• Miss-E January 16, 2018, 12:27 pm

      Sorry that was supposed to say “that isn’t very far out of someone’s way”. A friend of mine, who lives about 10 min off a major highway (20 min roundtrip), asked someone for a ride when they were passing by his city. They were both headed to the same town. My friend offered gas money and the driver accepted and my friend was deeply annoyed because he didn’t feel it was that much of an inconvenience and he said “everyone knows you turn those offers down”. But imho, 20 min is a pretty decent chunk of time & gas and, again, don’t offer money if you aren’t prepared for someone to accept!

      • Rebecca January 16, 2018, 11:11 pm

        Yes, it’s definitely an inconvenience. I can think of plenty of ways I could make use of that 20 minutes. But I think people asking for rides only see the 10 minutes THEY are in the car, and don’t think about that round trip. If this person also got a ride back on the way home, we are looking at 40 minutes out of the driver’s day.

    • Anna January 16, 2018, 8:20 pm

      Agree with this. It doesn’t sound like the friend was demanding the OP pay for it–but it was agreed to after OP apologized 70 times and offered. We don’t know what would have happened if OP simply said “I was leaning on it and it just collapsed, I’m so sorry for the mess!” and helped to pick up the pieces, rather than say that they would replace it.

  • Skaramouche January 16, 2018, 12:25 pm

    Fascinated as usual by the different perspectives on the same story :D. I’m not sure whether the friend was trying to scam OP or not but a few things made me side with OP on this one:

    1) Of course she apologised a million times…she’d just broken something in someone else’s home!!!!! Any decent person would have been mortified.

    2) OP kept apologising because her friend didn’t indicate in any way that what happened was not a big deal. OP clearly stated this. If her friend had made attempts to soothe her embarrassment, she might have stopped apologising. What would you do if you kept apologising and people looked at you speechless as if you just killed their cat? 😛 . If OP had just moved on to other topics, we would have (rightfully) lambasted her for breaking something, apologising and moving on as if nothing happened!!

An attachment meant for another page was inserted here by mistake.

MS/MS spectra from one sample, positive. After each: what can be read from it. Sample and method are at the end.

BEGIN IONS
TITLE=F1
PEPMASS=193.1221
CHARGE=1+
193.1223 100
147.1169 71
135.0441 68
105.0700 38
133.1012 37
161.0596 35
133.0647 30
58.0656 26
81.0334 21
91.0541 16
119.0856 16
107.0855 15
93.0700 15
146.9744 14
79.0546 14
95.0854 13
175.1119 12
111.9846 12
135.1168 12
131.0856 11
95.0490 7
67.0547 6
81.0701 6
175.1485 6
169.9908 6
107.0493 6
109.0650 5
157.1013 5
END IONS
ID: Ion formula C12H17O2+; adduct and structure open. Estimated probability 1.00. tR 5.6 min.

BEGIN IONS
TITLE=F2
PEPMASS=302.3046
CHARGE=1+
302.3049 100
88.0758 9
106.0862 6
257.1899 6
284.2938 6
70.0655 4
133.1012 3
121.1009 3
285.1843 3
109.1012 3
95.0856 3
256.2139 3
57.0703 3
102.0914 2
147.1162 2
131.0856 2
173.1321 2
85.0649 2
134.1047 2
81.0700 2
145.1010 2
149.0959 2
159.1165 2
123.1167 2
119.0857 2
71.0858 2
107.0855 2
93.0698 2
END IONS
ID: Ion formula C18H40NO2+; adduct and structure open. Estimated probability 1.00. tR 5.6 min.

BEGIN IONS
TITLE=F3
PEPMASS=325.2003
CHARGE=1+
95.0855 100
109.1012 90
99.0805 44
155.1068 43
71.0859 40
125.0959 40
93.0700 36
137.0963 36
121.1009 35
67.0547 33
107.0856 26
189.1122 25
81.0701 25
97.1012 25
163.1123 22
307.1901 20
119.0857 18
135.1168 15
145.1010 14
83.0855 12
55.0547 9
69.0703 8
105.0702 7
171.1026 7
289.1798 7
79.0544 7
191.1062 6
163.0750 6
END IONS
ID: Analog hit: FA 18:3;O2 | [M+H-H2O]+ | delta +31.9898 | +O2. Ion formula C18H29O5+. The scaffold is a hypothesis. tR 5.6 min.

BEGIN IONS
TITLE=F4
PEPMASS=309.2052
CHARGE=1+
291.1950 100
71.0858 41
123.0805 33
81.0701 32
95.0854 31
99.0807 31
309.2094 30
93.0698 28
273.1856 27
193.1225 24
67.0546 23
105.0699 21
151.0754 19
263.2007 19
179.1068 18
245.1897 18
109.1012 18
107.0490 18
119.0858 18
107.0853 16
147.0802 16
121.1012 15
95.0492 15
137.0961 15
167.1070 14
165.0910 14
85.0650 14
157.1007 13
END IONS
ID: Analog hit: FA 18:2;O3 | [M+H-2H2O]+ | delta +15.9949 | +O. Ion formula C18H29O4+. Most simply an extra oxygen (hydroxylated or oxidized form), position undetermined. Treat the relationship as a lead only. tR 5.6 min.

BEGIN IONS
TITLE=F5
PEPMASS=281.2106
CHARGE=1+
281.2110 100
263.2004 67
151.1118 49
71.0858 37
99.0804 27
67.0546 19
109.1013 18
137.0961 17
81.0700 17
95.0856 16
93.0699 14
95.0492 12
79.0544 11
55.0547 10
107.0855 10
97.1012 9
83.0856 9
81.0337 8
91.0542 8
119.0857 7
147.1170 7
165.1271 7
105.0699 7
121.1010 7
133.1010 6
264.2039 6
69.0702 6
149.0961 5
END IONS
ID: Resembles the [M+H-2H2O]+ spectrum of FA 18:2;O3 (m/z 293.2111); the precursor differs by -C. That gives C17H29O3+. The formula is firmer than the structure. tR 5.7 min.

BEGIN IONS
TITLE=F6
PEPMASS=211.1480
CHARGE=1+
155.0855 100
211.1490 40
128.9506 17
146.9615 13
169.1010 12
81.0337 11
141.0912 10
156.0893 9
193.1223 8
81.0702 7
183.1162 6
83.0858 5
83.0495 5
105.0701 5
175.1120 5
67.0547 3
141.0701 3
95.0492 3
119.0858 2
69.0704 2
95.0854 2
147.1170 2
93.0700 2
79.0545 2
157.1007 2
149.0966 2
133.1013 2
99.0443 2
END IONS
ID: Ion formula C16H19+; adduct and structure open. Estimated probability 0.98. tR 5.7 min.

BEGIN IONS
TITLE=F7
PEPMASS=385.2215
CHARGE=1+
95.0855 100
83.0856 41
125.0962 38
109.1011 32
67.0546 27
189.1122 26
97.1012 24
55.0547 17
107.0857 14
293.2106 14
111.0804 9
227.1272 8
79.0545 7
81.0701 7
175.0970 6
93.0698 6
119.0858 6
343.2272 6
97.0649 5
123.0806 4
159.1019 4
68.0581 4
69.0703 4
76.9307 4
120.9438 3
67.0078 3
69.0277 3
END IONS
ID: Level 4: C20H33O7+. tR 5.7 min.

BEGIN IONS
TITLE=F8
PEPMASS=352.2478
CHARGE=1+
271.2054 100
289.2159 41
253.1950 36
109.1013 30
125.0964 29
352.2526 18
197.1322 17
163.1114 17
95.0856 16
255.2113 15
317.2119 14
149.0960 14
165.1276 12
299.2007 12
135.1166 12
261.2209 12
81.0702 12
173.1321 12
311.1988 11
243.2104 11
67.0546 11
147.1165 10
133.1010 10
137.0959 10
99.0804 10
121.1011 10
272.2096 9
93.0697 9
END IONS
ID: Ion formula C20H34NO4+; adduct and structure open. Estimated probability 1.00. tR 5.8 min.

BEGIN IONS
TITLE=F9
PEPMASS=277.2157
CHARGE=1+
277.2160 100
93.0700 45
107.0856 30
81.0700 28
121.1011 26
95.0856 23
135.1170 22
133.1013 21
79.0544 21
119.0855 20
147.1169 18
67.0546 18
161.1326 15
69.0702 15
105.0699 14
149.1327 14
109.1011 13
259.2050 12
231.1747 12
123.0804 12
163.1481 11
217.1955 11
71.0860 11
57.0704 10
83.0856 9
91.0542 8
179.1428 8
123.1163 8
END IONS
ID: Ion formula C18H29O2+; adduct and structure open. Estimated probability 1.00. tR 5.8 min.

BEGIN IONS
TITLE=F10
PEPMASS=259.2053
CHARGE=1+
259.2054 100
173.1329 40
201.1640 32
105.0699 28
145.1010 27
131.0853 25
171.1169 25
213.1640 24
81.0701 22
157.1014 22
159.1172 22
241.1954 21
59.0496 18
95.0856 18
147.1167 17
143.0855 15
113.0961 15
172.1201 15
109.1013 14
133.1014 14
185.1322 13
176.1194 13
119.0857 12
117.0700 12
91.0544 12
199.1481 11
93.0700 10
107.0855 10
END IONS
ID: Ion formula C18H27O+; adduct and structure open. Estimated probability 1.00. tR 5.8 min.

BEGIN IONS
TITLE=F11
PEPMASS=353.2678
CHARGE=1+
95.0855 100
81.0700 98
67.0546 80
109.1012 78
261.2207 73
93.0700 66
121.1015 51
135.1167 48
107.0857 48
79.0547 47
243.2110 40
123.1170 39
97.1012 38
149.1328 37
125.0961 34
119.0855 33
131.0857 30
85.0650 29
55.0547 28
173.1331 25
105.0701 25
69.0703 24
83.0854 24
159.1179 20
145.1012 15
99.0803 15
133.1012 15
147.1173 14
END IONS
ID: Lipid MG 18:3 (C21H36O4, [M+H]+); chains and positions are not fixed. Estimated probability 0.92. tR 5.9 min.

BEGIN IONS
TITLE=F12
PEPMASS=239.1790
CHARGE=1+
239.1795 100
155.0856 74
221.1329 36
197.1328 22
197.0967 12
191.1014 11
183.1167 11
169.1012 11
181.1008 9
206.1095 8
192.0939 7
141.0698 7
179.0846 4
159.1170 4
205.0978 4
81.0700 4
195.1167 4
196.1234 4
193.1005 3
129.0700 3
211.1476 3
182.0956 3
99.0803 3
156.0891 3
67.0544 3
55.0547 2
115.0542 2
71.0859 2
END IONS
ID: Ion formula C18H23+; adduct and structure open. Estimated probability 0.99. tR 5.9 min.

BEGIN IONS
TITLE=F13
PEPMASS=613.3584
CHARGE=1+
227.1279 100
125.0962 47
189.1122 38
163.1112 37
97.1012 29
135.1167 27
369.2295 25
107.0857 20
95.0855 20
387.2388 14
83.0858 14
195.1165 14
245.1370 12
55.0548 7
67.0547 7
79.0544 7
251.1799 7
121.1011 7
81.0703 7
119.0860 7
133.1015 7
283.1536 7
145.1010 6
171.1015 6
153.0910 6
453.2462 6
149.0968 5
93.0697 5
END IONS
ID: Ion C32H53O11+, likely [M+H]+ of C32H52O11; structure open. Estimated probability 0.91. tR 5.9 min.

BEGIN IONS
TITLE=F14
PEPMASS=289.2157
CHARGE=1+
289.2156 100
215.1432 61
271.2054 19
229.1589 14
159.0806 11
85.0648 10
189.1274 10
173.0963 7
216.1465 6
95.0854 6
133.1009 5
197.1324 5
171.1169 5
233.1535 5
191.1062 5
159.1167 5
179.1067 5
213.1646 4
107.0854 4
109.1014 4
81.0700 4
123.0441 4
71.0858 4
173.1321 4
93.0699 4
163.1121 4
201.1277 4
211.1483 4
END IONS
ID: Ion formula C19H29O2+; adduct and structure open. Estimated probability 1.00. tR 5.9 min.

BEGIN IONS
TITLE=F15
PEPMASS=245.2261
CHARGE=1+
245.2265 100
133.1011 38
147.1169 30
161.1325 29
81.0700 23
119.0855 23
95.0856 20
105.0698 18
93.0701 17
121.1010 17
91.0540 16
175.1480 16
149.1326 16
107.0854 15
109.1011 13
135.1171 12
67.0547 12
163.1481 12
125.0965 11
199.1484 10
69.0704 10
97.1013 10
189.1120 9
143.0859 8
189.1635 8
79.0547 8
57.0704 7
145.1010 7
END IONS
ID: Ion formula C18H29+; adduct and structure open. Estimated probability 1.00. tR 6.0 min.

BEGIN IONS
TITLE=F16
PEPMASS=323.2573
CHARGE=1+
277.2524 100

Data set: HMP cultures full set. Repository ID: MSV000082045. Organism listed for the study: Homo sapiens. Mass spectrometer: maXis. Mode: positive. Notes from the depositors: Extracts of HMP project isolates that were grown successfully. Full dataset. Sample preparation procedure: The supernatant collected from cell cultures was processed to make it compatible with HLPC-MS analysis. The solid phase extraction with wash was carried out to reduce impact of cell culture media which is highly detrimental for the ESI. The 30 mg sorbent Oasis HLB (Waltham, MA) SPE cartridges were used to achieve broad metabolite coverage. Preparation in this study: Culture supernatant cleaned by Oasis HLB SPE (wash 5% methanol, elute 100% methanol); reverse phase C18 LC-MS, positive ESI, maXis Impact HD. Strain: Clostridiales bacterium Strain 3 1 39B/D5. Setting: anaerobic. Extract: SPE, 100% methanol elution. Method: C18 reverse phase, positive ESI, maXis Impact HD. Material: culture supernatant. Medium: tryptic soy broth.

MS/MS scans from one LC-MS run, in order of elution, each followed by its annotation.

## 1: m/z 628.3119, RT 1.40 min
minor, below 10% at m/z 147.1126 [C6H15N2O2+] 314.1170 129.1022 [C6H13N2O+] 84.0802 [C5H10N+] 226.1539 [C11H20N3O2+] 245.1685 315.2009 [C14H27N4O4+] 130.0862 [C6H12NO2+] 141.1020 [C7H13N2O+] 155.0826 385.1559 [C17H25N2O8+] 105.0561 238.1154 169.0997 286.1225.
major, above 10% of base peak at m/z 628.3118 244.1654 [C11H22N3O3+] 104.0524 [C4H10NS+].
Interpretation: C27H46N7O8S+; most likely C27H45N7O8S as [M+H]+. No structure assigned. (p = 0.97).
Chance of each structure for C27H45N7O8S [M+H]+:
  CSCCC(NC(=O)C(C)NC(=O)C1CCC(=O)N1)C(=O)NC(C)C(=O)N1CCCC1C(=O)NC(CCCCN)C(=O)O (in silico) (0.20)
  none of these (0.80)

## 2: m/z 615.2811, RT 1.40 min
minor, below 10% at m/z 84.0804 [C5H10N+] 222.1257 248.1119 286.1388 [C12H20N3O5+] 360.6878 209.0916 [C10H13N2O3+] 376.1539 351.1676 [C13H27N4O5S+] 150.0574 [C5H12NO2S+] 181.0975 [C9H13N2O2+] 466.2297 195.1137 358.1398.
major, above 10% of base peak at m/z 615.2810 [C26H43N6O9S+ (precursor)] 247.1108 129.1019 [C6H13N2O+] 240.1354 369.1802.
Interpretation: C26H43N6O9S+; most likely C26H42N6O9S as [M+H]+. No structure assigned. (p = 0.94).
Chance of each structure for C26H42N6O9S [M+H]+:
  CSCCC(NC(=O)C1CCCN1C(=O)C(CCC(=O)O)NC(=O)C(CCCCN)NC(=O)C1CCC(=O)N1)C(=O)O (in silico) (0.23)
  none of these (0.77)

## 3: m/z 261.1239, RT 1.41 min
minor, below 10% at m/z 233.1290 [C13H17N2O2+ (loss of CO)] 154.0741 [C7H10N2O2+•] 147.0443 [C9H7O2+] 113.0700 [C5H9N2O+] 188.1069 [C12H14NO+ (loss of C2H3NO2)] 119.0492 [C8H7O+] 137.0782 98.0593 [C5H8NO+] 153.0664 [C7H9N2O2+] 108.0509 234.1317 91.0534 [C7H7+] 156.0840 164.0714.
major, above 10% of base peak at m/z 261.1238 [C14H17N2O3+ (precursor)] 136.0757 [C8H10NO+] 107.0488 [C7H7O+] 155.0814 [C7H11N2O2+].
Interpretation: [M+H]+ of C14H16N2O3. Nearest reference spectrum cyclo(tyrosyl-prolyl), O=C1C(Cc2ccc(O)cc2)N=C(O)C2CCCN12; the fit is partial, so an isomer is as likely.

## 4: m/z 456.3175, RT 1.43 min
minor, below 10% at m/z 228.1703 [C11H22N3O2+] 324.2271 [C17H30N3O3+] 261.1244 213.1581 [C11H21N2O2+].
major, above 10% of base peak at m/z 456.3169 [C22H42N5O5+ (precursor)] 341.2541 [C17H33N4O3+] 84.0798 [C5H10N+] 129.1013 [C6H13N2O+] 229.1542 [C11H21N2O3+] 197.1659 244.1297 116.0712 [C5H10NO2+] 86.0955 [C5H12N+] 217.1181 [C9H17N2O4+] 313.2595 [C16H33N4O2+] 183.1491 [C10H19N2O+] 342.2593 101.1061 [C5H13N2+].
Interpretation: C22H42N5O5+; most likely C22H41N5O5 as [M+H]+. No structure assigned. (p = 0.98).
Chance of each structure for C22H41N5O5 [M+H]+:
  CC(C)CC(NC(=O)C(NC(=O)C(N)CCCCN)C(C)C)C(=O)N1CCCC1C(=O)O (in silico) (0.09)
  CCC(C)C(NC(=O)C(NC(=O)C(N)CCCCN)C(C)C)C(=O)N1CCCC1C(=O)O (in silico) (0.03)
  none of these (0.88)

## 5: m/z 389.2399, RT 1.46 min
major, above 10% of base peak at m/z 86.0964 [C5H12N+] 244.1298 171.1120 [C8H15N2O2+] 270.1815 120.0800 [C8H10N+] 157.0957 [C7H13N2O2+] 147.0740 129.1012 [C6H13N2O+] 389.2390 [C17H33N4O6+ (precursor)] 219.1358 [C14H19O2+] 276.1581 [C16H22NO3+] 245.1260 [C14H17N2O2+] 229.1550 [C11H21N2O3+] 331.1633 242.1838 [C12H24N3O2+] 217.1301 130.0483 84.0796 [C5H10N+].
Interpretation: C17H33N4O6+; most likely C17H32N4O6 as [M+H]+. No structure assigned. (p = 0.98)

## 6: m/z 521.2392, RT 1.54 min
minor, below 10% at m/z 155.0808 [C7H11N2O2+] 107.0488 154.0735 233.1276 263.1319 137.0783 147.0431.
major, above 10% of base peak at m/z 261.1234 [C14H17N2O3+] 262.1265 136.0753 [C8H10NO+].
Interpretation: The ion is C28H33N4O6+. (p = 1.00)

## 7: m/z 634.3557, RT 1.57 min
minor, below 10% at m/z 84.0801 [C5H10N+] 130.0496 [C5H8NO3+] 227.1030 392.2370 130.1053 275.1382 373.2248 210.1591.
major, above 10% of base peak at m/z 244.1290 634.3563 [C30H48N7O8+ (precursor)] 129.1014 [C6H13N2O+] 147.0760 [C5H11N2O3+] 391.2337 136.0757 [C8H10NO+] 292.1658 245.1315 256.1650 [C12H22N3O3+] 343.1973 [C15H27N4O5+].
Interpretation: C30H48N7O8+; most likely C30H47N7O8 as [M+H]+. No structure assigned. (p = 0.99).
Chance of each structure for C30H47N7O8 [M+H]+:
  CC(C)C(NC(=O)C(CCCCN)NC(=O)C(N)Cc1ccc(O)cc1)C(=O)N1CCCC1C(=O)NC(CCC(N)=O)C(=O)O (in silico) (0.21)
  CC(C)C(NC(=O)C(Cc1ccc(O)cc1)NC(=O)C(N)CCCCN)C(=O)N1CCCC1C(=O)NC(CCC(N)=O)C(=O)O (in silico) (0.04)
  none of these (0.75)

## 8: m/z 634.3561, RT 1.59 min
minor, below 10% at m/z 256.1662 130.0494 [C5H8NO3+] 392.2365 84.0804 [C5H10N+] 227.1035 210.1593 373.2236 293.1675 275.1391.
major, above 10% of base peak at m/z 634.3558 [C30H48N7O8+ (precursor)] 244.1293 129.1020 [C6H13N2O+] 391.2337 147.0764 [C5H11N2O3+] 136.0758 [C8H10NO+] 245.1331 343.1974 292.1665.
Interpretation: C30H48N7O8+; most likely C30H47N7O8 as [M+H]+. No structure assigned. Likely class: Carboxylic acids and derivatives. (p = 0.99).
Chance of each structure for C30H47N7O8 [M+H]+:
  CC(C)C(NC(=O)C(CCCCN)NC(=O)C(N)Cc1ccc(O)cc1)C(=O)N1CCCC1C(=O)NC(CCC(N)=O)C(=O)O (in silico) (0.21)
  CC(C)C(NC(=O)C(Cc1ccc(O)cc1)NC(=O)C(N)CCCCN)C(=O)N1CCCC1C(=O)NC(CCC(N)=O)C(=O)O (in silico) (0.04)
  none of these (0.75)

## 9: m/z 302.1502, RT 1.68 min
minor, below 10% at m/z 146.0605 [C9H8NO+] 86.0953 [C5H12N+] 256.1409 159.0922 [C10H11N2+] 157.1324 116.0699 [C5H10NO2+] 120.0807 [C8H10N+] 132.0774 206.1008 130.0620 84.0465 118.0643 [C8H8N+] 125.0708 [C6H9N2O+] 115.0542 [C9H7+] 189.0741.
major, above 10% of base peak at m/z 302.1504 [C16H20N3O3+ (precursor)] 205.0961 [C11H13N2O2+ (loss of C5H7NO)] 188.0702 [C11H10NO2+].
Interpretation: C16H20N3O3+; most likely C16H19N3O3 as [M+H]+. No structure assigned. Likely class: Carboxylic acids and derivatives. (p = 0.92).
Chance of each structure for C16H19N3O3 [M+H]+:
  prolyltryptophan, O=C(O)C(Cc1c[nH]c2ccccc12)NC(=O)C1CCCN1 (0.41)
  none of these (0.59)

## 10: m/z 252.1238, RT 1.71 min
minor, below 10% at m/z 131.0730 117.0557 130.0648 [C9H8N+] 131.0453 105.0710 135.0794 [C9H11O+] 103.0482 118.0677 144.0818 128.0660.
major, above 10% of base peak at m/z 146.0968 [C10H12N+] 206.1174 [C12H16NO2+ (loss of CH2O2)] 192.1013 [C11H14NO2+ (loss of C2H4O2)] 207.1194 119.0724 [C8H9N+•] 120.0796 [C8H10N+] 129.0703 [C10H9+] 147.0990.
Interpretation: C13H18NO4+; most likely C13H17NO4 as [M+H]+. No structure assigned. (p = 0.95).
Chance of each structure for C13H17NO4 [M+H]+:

3) Let’s say that the friend was shocked and embarrassed too and didn’t know what to do. It’s possible that she kept mentioning other stores because she didn’t want to admit to having purchased the furniture at Walmart. Friend could have thanked OP for the offer and not mentioned any stores at all but let’s chalk that one up to her being flustered. What was the reason for actually sending a bill later? Despite deferring opinions, we are all agreed that not one of us would have asked a guest to pay. Why not forget about the whole thing once everyone had had a chance to recover?

  • PrettySticks January 16, 2018, 2:07 pm

    This submission, and some of the responses, reminded me of a story from high school. My mom ran a small tutoring business out of a rented office for a couple of years. She’d found these plastic chairs at Staples that cost literally $1 apiece and bought like 15 of them for the waiting area, the kids to use while working, her desk chair, everything. Once she closed the business, we kept the chairs stacked in our basement, and when we threw my brother a 16th birthday party, we dragged all of them out and just used those as random seating all over the house. One of my brother’s friends was leaning back in one, on two legs, and it totally cracks in two – $1, remember – so suddenly this kid is lying on the floor. Without missing a beat he exclaims “Oh, no! That must have been in your family for generations!” That absolutely killed me, and to this day I steal that line all the time, whenever I drop something or otherwise do something clumsy.